Johann Christoph Pachelbel (born Nuremberg (German:Nürnberg), baptized 1 September, 1653; died Nürnberg, buried 9 March, 1706) was a German composer and organist. He is very famous for his organ music. He also wrote other keyboard music and music for the Protestant church. His Canon in D has become a very popular piece of music and is very often played today at church weddings and other events.
He was brought up in Nürnberg and had his first music lessons there. In 1669 he went to study at the university of Altdorf, but after a year he had to leave because his father could not afford to keep him. About a year later he went to study at the Gymnasium Poeticum in Regensburg. The directors of that school must have realized that he was an extremely talented musician, because they made an extra scholarship for him and allowed him to have special music lessons outside the school.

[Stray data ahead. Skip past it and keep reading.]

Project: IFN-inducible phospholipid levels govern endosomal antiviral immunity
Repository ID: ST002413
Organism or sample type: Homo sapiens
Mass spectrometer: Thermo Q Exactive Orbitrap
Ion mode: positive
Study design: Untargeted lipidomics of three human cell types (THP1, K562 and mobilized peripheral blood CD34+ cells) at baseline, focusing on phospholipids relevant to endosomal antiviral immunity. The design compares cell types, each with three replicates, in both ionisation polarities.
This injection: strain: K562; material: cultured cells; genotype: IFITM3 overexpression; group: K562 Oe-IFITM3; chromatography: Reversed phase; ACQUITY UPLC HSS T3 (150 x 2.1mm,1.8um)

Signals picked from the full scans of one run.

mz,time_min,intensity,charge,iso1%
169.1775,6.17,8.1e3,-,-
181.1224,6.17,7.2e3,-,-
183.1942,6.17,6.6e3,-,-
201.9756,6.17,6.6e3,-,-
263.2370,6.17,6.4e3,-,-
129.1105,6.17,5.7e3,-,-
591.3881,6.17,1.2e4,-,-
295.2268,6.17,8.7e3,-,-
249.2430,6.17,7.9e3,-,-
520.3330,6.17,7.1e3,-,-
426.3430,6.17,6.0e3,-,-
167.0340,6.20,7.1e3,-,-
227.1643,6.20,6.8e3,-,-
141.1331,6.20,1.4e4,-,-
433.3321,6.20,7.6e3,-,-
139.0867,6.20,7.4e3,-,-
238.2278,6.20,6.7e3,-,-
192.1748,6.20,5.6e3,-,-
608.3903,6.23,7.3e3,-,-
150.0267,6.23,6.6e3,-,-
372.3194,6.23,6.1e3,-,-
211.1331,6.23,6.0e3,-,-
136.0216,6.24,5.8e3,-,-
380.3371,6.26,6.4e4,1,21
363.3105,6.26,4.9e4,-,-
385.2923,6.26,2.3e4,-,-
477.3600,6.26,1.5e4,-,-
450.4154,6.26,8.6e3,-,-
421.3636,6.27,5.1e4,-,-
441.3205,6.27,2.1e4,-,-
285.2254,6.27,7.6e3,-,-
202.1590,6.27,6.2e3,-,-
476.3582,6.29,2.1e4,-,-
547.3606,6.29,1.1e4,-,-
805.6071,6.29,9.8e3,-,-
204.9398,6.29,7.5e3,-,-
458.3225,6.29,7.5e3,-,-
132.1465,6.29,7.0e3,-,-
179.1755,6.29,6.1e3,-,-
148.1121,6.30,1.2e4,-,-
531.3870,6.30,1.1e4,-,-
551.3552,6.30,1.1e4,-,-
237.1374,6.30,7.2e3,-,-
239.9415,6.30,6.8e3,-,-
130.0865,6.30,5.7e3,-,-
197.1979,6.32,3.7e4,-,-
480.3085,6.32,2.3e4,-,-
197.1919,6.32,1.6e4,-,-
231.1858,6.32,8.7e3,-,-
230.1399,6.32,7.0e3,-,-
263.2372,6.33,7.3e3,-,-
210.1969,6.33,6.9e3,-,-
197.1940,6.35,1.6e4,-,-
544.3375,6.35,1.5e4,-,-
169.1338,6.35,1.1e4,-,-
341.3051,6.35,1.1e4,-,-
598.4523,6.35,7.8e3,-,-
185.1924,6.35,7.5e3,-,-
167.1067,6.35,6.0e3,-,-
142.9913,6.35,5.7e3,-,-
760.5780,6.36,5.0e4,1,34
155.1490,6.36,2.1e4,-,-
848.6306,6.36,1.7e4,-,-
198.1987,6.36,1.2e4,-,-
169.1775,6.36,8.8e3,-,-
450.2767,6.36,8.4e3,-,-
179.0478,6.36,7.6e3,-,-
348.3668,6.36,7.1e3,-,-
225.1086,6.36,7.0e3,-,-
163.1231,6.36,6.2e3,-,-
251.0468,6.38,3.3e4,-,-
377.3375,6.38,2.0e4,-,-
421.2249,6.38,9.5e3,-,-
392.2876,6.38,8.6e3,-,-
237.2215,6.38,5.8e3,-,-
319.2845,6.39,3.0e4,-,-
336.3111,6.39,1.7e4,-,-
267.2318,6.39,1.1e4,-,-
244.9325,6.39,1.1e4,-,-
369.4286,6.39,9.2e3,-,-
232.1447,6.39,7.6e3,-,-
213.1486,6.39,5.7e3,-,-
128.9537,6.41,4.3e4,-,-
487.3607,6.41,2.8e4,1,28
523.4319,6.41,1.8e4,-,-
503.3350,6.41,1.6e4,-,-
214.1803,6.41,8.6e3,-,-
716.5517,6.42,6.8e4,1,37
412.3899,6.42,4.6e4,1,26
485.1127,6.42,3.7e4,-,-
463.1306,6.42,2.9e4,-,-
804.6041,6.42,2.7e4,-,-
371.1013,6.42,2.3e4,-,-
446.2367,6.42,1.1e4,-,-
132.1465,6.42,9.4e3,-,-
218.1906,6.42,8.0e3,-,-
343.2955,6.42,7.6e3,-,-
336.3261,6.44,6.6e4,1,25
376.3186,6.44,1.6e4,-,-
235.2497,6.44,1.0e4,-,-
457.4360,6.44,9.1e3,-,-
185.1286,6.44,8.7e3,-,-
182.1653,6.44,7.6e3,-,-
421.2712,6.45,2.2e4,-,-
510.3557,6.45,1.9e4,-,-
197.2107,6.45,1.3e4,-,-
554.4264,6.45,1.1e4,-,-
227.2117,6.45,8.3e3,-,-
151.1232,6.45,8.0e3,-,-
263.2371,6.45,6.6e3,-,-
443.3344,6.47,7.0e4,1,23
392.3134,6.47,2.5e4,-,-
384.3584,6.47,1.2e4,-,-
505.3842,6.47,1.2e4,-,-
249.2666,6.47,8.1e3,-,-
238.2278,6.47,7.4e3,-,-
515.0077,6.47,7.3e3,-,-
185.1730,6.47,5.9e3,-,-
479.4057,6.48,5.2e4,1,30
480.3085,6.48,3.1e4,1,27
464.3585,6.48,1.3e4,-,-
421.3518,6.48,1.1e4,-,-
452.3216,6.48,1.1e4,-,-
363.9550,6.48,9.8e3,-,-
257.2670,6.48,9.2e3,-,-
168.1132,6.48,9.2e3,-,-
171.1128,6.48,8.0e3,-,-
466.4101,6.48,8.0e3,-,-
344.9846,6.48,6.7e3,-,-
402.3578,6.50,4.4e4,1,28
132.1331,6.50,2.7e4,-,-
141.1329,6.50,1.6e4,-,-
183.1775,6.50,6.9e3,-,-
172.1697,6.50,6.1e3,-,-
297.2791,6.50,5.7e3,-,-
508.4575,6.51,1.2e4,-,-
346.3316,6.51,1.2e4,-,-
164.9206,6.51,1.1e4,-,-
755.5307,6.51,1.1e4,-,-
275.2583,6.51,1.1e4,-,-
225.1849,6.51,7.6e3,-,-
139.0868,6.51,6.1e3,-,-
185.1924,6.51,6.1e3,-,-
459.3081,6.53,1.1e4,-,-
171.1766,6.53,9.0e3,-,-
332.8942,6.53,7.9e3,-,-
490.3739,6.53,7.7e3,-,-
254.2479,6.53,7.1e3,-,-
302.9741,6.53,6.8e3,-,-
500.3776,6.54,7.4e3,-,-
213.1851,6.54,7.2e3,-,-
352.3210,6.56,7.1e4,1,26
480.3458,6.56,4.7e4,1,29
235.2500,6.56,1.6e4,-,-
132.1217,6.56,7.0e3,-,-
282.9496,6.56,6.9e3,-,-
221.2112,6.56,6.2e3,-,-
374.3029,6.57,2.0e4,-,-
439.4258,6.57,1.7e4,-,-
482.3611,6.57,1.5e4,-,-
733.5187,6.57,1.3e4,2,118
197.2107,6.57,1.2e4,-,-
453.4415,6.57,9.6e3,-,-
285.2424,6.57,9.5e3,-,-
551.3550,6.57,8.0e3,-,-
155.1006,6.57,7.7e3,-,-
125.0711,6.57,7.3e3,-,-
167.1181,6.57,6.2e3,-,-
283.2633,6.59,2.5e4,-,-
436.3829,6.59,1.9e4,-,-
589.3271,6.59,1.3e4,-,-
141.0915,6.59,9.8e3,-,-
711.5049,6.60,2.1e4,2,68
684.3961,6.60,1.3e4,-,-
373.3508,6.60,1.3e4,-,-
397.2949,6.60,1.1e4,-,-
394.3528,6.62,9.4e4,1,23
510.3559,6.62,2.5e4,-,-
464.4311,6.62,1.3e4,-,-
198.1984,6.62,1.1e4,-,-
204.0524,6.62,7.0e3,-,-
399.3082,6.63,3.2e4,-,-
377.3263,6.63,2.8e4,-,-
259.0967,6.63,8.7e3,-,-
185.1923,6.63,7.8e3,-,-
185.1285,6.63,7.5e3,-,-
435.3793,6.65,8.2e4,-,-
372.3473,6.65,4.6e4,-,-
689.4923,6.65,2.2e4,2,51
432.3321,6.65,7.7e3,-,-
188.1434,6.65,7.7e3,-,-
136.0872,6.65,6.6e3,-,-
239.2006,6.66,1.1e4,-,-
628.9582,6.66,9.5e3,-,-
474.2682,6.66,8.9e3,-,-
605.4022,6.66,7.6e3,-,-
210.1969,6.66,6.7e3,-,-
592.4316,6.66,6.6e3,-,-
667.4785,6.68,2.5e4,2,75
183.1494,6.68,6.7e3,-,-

In 1673 he went to Vienna where he was deputy organist at St Stephen’s Church. He heard a lot more music there, especially the music of the catholic composers of South Germany and Italy. After a short while at Eisenach he got the job of organist at the Predigerkirche in Erfurt.
In 1681 he married, but his wife and their baby boy died in the plague. In 1684 he married again and the couple had five sons and two daughters. Pachelbel taught Johann Christoph Bach who later taught Johann Sebastian Bach.
Pachelbel became a very famous organist. He stayed in Erfurt until 1690. After another five years he became organist at St Sebald, Nürnberg where he stayed for the rest of his life.
His music[change | change source]
Pachelbel is best known for his organ music. He wrote many organ pieces based on chorales while he was in Erfurt. In Nürnberg he wrote many piece called Magnificat fugues. These were preludes which were played before the singers sang the Magnificat. His organ music also includes toccatas, ricercares, fantasias and ciacconas. He wrote many suites for harpsichord and chamber music and vocal music.
Audio[change | change source]
Canon in D played on a piano: